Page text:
CHICAGO — The LA Times reported on February 20 that there’s been a bit of a kerfuffle about a public sculpture in Wasilla, Alaska, the town that will forever be associated with ex-mayor of Wasilla and former half-term governor Sarah Palin.
You are probably now reading the second paragraph of this article for the same reason I read the LA Times article: anything with the words “Sarah Palin” in it is a magnet for the eyes, even when you loathe everything about John McCain’s 2008 presidential running mate. But it turns out that the story has absolutely nothing to do with Sarah Palin, though there is a common thread: a bunch of equally small-minded Wasilla-ites have objected to a work by artists Jim Dault and Shala Dobson, installed not so long ago at Wasilla high school, that allegedly has an, ahem, somewhat feminine looking aperture.
I thought I would ask someone in Alaska what they think of this furore, and of how Alaskans in general perceive Palin-mania. Writer Katey Schultz, who has just completed a residency program at the Island Institute in Sitka, Alaska, told me:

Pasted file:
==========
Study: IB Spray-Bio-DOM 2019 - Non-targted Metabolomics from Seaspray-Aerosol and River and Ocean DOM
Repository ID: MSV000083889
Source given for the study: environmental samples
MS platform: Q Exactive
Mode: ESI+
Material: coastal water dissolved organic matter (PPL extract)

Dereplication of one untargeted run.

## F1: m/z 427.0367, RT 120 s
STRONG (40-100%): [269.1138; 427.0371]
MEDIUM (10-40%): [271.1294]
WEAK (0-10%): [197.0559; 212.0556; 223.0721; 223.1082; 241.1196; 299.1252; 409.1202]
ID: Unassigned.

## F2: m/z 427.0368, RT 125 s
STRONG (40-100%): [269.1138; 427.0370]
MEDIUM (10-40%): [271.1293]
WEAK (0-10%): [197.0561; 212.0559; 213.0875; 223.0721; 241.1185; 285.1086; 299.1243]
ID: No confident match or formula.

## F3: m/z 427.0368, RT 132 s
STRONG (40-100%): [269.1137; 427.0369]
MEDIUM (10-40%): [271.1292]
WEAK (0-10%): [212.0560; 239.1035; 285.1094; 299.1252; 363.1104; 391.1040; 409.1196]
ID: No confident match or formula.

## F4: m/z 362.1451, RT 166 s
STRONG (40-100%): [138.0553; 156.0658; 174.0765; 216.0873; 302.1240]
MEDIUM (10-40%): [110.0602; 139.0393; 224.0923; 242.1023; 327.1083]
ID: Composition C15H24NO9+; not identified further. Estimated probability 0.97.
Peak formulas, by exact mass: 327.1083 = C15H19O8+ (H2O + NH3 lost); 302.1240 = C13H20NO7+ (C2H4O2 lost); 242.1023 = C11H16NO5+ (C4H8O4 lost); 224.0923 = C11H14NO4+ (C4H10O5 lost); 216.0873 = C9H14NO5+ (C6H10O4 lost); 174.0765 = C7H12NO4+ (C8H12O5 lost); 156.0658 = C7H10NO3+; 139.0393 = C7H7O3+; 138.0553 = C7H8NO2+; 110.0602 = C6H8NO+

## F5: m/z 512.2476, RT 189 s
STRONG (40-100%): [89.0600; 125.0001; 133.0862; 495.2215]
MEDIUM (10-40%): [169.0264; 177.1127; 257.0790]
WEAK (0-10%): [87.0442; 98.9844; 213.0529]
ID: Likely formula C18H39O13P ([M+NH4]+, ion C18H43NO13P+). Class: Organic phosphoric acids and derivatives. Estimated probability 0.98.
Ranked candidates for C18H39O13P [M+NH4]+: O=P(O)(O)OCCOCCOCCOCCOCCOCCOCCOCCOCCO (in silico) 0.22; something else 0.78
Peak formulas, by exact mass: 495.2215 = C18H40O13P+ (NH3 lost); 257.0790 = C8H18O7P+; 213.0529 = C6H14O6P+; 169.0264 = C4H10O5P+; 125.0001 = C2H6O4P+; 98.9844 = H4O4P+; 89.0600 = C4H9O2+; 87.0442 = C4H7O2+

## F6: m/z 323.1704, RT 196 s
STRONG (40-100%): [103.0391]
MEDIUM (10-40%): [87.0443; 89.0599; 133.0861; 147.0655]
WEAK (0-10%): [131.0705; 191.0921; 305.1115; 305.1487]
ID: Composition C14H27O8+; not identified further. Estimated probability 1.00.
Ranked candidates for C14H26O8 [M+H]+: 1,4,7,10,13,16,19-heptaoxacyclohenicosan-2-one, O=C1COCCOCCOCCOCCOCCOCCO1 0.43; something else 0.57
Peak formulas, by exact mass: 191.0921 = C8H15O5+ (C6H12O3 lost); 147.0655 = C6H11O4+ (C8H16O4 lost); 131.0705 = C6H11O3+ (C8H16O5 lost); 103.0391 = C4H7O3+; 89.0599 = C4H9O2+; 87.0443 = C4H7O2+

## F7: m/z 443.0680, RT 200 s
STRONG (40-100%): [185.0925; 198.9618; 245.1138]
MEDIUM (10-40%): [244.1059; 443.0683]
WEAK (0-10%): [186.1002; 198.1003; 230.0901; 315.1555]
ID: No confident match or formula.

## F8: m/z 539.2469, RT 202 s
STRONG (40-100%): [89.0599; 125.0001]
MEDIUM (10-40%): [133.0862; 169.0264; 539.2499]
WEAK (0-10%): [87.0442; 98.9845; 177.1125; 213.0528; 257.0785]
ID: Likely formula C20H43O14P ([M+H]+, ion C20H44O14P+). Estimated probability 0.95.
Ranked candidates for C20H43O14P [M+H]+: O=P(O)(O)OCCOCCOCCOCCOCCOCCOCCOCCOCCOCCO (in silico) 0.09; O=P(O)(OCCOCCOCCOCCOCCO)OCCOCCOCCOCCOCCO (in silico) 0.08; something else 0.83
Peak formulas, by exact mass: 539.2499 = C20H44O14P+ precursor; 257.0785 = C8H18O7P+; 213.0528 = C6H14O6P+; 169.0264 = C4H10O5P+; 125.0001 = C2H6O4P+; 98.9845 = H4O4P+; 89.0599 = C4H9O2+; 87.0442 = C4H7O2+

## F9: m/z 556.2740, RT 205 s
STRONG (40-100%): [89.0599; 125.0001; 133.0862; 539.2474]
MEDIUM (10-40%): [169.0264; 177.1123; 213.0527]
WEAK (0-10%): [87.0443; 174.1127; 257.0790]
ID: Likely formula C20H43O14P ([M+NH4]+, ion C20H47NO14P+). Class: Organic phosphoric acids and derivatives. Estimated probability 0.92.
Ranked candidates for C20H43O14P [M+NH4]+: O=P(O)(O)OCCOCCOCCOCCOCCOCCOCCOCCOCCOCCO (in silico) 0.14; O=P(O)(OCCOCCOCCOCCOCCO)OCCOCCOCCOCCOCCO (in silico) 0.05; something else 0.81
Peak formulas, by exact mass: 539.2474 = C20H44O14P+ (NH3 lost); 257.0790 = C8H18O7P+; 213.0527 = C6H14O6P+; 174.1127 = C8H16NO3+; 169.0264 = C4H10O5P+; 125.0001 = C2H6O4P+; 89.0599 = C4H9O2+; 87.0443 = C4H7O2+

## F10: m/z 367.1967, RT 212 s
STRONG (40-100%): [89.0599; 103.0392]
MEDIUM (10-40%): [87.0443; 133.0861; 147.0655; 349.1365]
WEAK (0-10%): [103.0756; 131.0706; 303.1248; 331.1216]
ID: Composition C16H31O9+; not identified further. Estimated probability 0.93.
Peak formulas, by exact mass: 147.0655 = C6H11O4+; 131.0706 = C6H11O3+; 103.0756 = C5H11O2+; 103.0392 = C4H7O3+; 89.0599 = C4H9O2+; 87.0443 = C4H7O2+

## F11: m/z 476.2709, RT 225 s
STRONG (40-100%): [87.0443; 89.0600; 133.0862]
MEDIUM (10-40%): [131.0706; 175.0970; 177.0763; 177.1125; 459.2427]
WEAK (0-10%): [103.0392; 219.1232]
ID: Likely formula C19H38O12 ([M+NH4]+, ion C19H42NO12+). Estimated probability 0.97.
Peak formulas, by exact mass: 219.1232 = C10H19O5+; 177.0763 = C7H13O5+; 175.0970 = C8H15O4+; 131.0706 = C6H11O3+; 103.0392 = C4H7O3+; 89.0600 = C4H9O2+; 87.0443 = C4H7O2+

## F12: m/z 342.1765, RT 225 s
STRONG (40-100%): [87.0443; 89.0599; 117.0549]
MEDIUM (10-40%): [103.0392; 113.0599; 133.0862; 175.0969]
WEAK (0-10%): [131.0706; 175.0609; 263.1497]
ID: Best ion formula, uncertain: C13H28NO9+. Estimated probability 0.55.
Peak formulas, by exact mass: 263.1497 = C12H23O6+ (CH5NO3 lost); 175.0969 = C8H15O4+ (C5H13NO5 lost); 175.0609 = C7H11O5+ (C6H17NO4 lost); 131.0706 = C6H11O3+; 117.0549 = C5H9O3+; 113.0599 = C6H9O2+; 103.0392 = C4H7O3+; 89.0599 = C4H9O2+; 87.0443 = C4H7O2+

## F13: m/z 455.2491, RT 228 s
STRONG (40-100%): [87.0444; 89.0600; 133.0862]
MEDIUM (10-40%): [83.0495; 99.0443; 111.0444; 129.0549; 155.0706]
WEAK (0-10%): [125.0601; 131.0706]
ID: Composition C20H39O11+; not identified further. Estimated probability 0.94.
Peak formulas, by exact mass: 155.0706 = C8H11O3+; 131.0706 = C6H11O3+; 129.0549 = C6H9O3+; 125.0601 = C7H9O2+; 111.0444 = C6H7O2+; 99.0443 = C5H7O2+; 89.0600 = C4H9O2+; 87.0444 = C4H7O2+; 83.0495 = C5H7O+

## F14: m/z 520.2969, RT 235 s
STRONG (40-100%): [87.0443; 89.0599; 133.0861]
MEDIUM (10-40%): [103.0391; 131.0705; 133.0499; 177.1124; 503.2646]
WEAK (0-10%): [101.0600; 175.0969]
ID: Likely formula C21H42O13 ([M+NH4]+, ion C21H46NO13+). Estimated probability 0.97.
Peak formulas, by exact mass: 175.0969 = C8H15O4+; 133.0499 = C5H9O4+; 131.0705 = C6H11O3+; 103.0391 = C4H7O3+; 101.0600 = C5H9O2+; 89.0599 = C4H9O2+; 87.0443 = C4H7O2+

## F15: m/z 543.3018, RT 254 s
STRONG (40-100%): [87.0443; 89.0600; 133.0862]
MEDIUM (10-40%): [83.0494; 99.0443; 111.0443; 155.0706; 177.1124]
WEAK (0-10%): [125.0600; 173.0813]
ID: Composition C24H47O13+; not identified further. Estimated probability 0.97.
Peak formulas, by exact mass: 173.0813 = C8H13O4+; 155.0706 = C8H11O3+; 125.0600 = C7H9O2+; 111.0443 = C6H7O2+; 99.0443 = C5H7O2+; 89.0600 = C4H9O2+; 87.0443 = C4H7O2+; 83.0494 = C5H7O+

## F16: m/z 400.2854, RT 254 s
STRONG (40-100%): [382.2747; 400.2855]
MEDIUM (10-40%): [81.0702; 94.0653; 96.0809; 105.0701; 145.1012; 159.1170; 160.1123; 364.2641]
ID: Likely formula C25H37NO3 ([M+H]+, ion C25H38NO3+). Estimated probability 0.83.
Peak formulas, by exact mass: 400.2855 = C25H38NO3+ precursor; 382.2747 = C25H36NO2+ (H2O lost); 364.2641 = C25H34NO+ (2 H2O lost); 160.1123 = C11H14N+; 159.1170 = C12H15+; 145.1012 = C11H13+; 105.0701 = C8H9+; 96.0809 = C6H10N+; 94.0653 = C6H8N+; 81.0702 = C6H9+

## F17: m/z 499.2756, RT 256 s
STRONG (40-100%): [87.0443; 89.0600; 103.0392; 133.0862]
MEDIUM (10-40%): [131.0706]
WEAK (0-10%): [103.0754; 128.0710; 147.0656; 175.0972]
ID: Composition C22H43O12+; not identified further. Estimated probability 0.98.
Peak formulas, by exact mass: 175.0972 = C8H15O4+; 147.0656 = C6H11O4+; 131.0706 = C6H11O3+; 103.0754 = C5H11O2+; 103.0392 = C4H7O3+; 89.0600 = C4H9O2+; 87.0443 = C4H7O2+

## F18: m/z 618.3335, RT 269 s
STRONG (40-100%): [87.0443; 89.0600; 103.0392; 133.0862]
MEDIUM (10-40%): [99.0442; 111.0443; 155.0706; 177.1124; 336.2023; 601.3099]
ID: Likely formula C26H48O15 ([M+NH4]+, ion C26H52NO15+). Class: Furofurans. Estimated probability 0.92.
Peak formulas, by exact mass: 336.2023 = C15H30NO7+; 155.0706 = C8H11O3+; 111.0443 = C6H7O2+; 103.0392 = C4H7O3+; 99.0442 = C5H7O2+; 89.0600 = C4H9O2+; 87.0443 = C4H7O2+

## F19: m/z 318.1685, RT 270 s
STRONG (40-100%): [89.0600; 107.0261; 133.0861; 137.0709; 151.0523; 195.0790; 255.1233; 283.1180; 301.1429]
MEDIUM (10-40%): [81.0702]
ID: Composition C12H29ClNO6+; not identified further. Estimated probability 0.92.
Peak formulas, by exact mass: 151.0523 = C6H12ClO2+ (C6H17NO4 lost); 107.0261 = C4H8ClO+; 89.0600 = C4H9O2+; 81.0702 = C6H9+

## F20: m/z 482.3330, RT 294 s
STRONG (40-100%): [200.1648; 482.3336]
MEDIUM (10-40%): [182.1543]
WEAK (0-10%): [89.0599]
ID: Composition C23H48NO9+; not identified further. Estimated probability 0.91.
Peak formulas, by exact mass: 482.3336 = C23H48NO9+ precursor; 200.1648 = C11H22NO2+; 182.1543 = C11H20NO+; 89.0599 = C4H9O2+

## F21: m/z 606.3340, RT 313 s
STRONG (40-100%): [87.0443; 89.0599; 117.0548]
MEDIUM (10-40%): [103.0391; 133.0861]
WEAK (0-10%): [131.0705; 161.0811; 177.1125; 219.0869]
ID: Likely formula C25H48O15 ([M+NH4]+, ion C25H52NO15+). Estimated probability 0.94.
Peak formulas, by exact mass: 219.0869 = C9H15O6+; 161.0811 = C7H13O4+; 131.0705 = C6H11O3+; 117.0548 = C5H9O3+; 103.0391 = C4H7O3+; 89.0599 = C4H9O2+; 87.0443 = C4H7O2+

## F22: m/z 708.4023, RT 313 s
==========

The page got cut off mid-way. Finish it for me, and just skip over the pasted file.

“I haven’t head anyone here in Alaska mention a darn thing about the report in the LA Times and didn’t know about it myself until I saw someone link it on Facebook.”
Surely, I asked in desperation, there must be some Palin connection here that you can think of?
“The only thing I’ve heard people say about Palin is that she’s one more stereotype Alaskans have to deal with now when they travel ‘outside’ (meaning the lower 48) or especially if they travel abroad. So many cultures are fascinated with The Last Frontier (and rightfully so!), that Alaskans who travel often get asked about a) bears, b) guns, and now, c) Palin. Every Alaskan I’ve met loathes the connection to Palin because she doesn’t represent the diversity of the state.”
Schultz kept a blog during her writer-in-residence stay, which provided plenty of evidence that other parts of Alaska are committed to the arts, and that Alaska is the same as any other US state: some people will see vaginas in anything, and some will promote the arts as a vital part of community life.
Schultz mentioned one thing to me that you won’t see anywhere else but Anchorage:
“There are I Can See Russia From My House sweatshirts lining all the tourist shops along 4th Avenue downtown.”